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John N. Norton, DVM, PhD, DABT, DACLAM

Director, Professor of Pathology Director, Division of Laboratory Animal Resources Duke University

presenter photoDr. Norton serves as the Director of the Division of Laboratory Animal Resources and is Professor of Pathology at Duke University as well as an Adjunct Professor of Clinical Sciences at North Carolina State University College of Veterinary Medicine. He is board-certified through the American College of Laboratory Animal Medicine (ACLAM) and the American Board of Toxicology (ABT). He holds bachelor degrees in biochemistry and animal science as well as a doctorate in veterinary medicine from North Carolina State University. Additionally, his Ph.D. in pharmacology was awarded from Vanderbilt University. Dr. Norton has >25 years of laboratory animal medicine and research experience including serving as Study Director and/or Manager in over 150 preclinical pharmacology and safety studies . He regularly attends national and regional continuing education provisions for maintenance of credentials and for professional development. His collaborative research focuses on extrinsic factors which may influence the animal research model, specifically in the area of noise and vibration.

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Jo Ann Henry, LATG, CPIA

Regulatory Compliance Coordinator, NYU Lagone Medical Center

Jo Ann Henry, LATG, CPIA is the Compliance Coordinator for the NYU (New York University) School of Medicine and Langone Medical Center IACUC. Jo Ann started her career in Veterinary Technology in clinical practice. Her career in biomedical research has included positions in veterinary nursing, management, training and compliance.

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Adeline M. Hajjar, DVM, PhD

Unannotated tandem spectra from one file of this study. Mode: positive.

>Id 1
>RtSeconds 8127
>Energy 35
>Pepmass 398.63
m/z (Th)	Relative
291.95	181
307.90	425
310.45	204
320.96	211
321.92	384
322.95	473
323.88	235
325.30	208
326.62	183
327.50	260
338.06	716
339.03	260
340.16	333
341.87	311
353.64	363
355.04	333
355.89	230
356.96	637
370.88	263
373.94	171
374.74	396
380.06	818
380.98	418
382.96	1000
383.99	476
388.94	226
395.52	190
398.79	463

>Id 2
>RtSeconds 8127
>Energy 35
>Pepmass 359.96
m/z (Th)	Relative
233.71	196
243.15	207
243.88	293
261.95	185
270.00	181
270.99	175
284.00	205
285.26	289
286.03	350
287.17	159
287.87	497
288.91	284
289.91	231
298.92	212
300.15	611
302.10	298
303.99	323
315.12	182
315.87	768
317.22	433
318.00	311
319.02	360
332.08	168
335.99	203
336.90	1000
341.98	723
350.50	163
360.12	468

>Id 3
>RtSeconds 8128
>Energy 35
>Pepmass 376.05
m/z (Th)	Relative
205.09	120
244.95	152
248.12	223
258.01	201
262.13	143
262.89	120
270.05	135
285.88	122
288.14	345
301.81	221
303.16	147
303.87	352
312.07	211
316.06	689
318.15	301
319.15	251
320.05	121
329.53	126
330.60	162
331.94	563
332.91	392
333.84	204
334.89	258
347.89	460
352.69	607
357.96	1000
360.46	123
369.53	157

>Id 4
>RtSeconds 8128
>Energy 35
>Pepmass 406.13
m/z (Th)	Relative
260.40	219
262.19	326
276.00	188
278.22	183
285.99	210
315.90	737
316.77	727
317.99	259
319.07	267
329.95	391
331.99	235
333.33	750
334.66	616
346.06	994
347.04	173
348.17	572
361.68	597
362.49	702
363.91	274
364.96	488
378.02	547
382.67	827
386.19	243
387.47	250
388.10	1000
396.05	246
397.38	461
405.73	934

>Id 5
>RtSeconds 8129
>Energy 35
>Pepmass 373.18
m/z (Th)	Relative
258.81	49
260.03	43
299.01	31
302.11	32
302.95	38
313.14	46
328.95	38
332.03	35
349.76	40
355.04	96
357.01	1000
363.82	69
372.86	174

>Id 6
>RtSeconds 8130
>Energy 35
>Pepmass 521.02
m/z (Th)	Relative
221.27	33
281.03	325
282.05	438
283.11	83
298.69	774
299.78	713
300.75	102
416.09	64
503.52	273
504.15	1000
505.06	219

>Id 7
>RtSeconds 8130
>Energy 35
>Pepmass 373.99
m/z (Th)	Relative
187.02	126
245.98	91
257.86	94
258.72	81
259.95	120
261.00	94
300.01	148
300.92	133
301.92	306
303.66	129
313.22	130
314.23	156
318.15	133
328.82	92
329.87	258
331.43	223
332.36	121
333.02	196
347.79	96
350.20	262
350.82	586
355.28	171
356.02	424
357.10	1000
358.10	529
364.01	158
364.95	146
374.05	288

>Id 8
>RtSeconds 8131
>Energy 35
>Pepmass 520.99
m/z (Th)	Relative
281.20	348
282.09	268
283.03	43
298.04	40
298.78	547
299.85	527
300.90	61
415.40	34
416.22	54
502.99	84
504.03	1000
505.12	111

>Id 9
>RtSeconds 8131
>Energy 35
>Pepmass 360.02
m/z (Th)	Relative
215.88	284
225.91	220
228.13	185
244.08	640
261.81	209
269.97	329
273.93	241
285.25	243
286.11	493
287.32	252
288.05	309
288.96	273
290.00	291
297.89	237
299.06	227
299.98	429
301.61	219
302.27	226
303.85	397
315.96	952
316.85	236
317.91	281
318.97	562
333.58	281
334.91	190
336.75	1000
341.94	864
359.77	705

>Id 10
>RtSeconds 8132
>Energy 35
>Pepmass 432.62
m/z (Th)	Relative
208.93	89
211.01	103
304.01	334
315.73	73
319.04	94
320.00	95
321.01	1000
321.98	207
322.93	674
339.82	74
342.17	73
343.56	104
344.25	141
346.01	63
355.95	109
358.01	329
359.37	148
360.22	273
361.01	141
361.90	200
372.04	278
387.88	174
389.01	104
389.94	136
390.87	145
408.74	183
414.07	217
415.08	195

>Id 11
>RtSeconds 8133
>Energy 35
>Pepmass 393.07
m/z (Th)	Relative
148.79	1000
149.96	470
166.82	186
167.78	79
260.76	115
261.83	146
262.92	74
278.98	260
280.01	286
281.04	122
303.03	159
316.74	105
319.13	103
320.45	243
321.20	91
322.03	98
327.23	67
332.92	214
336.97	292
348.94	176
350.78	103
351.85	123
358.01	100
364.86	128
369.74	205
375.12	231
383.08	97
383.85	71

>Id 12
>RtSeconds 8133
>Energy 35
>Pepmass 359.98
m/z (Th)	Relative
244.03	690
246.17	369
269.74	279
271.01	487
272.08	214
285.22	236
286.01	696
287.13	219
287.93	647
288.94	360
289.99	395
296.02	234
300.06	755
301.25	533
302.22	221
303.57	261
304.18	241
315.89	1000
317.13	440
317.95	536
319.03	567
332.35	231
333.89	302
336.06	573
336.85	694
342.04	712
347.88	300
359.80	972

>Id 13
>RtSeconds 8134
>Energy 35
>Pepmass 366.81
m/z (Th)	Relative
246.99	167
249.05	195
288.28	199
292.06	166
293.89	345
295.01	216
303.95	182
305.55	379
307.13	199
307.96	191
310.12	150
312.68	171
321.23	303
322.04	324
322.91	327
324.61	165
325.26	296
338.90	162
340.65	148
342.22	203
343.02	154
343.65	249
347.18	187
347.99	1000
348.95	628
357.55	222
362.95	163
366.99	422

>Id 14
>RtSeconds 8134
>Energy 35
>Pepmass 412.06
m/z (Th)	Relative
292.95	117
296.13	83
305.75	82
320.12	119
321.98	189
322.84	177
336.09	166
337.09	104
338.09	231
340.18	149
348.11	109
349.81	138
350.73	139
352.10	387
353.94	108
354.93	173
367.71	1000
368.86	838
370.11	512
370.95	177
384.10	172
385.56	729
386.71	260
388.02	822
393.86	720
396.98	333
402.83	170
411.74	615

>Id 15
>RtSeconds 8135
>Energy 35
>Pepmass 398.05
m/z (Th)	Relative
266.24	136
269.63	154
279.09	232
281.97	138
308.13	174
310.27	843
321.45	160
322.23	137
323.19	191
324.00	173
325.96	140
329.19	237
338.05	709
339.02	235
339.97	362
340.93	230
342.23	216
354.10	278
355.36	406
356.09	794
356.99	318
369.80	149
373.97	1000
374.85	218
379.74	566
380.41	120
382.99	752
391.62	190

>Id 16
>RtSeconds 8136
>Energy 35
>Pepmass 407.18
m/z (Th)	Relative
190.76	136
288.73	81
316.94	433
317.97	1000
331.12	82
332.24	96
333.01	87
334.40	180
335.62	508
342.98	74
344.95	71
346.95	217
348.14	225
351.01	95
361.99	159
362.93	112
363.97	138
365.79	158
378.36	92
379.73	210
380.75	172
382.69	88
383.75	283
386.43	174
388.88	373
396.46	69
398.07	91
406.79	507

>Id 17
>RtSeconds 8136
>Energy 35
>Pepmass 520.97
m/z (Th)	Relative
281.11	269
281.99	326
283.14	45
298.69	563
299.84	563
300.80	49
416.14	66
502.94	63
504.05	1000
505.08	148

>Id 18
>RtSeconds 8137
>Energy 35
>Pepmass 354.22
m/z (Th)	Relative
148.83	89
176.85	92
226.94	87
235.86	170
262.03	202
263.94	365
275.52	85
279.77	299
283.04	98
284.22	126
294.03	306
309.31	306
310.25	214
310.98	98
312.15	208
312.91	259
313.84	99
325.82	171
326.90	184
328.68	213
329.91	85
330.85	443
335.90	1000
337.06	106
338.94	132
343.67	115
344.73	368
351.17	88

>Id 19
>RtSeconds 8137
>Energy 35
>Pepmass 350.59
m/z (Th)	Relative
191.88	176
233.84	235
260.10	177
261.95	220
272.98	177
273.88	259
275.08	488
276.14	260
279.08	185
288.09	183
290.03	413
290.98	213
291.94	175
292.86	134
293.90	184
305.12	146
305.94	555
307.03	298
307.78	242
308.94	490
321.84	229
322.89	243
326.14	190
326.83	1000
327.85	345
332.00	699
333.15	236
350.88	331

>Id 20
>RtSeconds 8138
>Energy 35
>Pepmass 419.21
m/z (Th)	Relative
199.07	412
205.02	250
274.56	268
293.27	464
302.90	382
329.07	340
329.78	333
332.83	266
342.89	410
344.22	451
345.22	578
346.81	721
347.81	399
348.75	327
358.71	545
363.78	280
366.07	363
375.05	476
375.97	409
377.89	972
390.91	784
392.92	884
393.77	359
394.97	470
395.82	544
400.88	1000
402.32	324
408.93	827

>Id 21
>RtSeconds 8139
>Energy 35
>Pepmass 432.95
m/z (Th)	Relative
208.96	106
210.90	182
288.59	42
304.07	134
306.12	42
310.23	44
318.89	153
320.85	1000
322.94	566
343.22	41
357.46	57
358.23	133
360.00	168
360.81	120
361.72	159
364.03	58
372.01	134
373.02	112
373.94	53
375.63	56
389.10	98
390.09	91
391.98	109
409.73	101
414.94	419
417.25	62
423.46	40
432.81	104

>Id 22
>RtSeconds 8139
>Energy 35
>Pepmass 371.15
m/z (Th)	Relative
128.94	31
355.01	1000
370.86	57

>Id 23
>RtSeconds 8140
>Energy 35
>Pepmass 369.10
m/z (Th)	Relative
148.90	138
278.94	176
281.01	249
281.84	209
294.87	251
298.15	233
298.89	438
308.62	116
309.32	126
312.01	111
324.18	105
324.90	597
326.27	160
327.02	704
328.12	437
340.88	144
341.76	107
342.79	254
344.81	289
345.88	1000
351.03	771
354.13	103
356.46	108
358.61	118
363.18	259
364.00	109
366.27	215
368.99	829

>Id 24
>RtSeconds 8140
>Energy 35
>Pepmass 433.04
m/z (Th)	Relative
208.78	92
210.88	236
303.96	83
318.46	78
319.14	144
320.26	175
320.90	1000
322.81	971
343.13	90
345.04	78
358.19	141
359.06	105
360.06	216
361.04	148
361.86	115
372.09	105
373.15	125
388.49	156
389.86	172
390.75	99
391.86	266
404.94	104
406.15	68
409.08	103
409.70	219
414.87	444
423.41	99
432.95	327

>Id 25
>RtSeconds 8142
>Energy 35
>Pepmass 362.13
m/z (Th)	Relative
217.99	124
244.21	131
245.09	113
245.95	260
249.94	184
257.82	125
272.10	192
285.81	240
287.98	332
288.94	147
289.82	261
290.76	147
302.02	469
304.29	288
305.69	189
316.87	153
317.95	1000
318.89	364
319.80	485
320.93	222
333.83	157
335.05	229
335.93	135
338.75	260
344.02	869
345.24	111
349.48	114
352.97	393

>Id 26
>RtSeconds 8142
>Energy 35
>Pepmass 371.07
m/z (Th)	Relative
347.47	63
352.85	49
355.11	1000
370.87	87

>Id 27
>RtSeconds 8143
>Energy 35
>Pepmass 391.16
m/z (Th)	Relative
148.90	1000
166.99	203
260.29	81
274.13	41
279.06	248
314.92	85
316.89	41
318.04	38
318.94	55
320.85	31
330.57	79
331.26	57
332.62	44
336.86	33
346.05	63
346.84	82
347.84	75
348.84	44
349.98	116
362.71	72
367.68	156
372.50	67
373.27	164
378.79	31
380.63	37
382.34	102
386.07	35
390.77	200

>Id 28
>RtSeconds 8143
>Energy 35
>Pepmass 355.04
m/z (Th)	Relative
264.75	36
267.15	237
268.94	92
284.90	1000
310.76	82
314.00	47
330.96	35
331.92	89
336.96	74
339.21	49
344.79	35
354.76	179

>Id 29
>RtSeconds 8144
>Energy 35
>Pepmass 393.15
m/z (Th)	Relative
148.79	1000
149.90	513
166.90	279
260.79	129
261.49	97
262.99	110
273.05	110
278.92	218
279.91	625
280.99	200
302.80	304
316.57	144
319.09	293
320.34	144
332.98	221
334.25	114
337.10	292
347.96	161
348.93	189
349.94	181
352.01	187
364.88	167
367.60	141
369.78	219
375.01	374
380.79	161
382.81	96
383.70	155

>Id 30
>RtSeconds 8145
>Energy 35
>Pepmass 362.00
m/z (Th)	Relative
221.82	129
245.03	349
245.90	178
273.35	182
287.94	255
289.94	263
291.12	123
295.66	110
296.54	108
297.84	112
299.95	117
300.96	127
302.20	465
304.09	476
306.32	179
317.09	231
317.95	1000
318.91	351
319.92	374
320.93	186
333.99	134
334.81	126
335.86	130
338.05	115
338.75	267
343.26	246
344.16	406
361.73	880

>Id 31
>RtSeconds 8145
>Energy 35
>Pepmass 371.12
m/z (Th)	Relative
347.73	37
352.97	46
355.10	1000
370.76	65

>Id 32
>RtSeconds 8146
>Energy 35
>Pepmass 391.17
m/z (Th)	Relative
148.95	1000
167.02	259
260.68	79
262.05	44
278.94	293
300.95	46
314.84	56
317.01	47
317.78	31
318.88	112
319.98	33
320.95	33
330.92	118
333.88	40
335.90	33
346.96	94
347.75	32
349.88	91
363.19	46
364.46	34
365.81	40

Research Associate Professor, Department of Comparative Medicine, University of Washington

presenter photoAdeline M. Hajjar, DVM PhD, Research Associate Professor, Department of Comparative Medicine, University of Washington Lynn obtained her DVM in 1988 from the University of Illinois then moved to Seattle and completed her residency in Laboratory Animal Medicine at the University of Washington in 1992. She also obtained a PhD in Microbiology in 1995 from the University of Washington where she studied non-homologous recombination in retroviruses in the laboratory of Dr Maxine Linial at the Fred Hutchinson Cancer Research Center. She then had one year of postdoctoral training in the laboratory of Dr Julie Overbaugh, working on HIV, before joining Dr Chris Wilson’s laboratory in the Department of Immunology where she began her studies on innate immunity. She remained in his laboratory for 13 years before joining the Department of Comparative Medicine in December 2009 where she now is a Research Associate Professor. She uses mouse models to study Gram-negative bacterial infections, concentrating on bacteria that alter their LPS structure in vivo, potentially evading innate defenses. Recently, she began studies examining the role of the microbiota in cystic fibrosis. She became Co-Director of the University of Washington Gnotobiotic Animal Core in 2013.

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Protocol Review Track

Breakout Sessions – Series B

B12 - What Are "Institutional Protocols" and How Should They Be Managed?

Friday, April 1

2:45 PM - 4:00 PM

Faculty(s):

John N. Norton, DVM, PhD, DABT, DACLAM

Director, Professor of Pathology Director, Division of Laboratory Animal Resources Duke University

Jo Ann Henry, LATG, CPIA

Regulatory Compliance Coordinator, NYU Lagone Medical Center

Adeline M. Hajjar, DVM, PhD

Research Associate Professor, Department of Comparative Medicine, University of Washington

During this session, faculty will:


  • Discuss the advantages/disadvantages of institutional protocols such as holding, sentinel, core, and training
  • Explore how holding protocols may contribute to noncompliance if not managed properly
  • Evaluate whether IACUCs fairly assess training protocols managed by the veterinary staff for alternatives and animal number justifications
  • Review how institutions address conflict of interest issues with the veterinary staff if most/all of the veterinarians are listed on some protocols
  • Examine how to evaluate animal welfare concerns that arise from these institutional protocols (i.e., can they be given different scrutiny than typical research protocols?)
Slides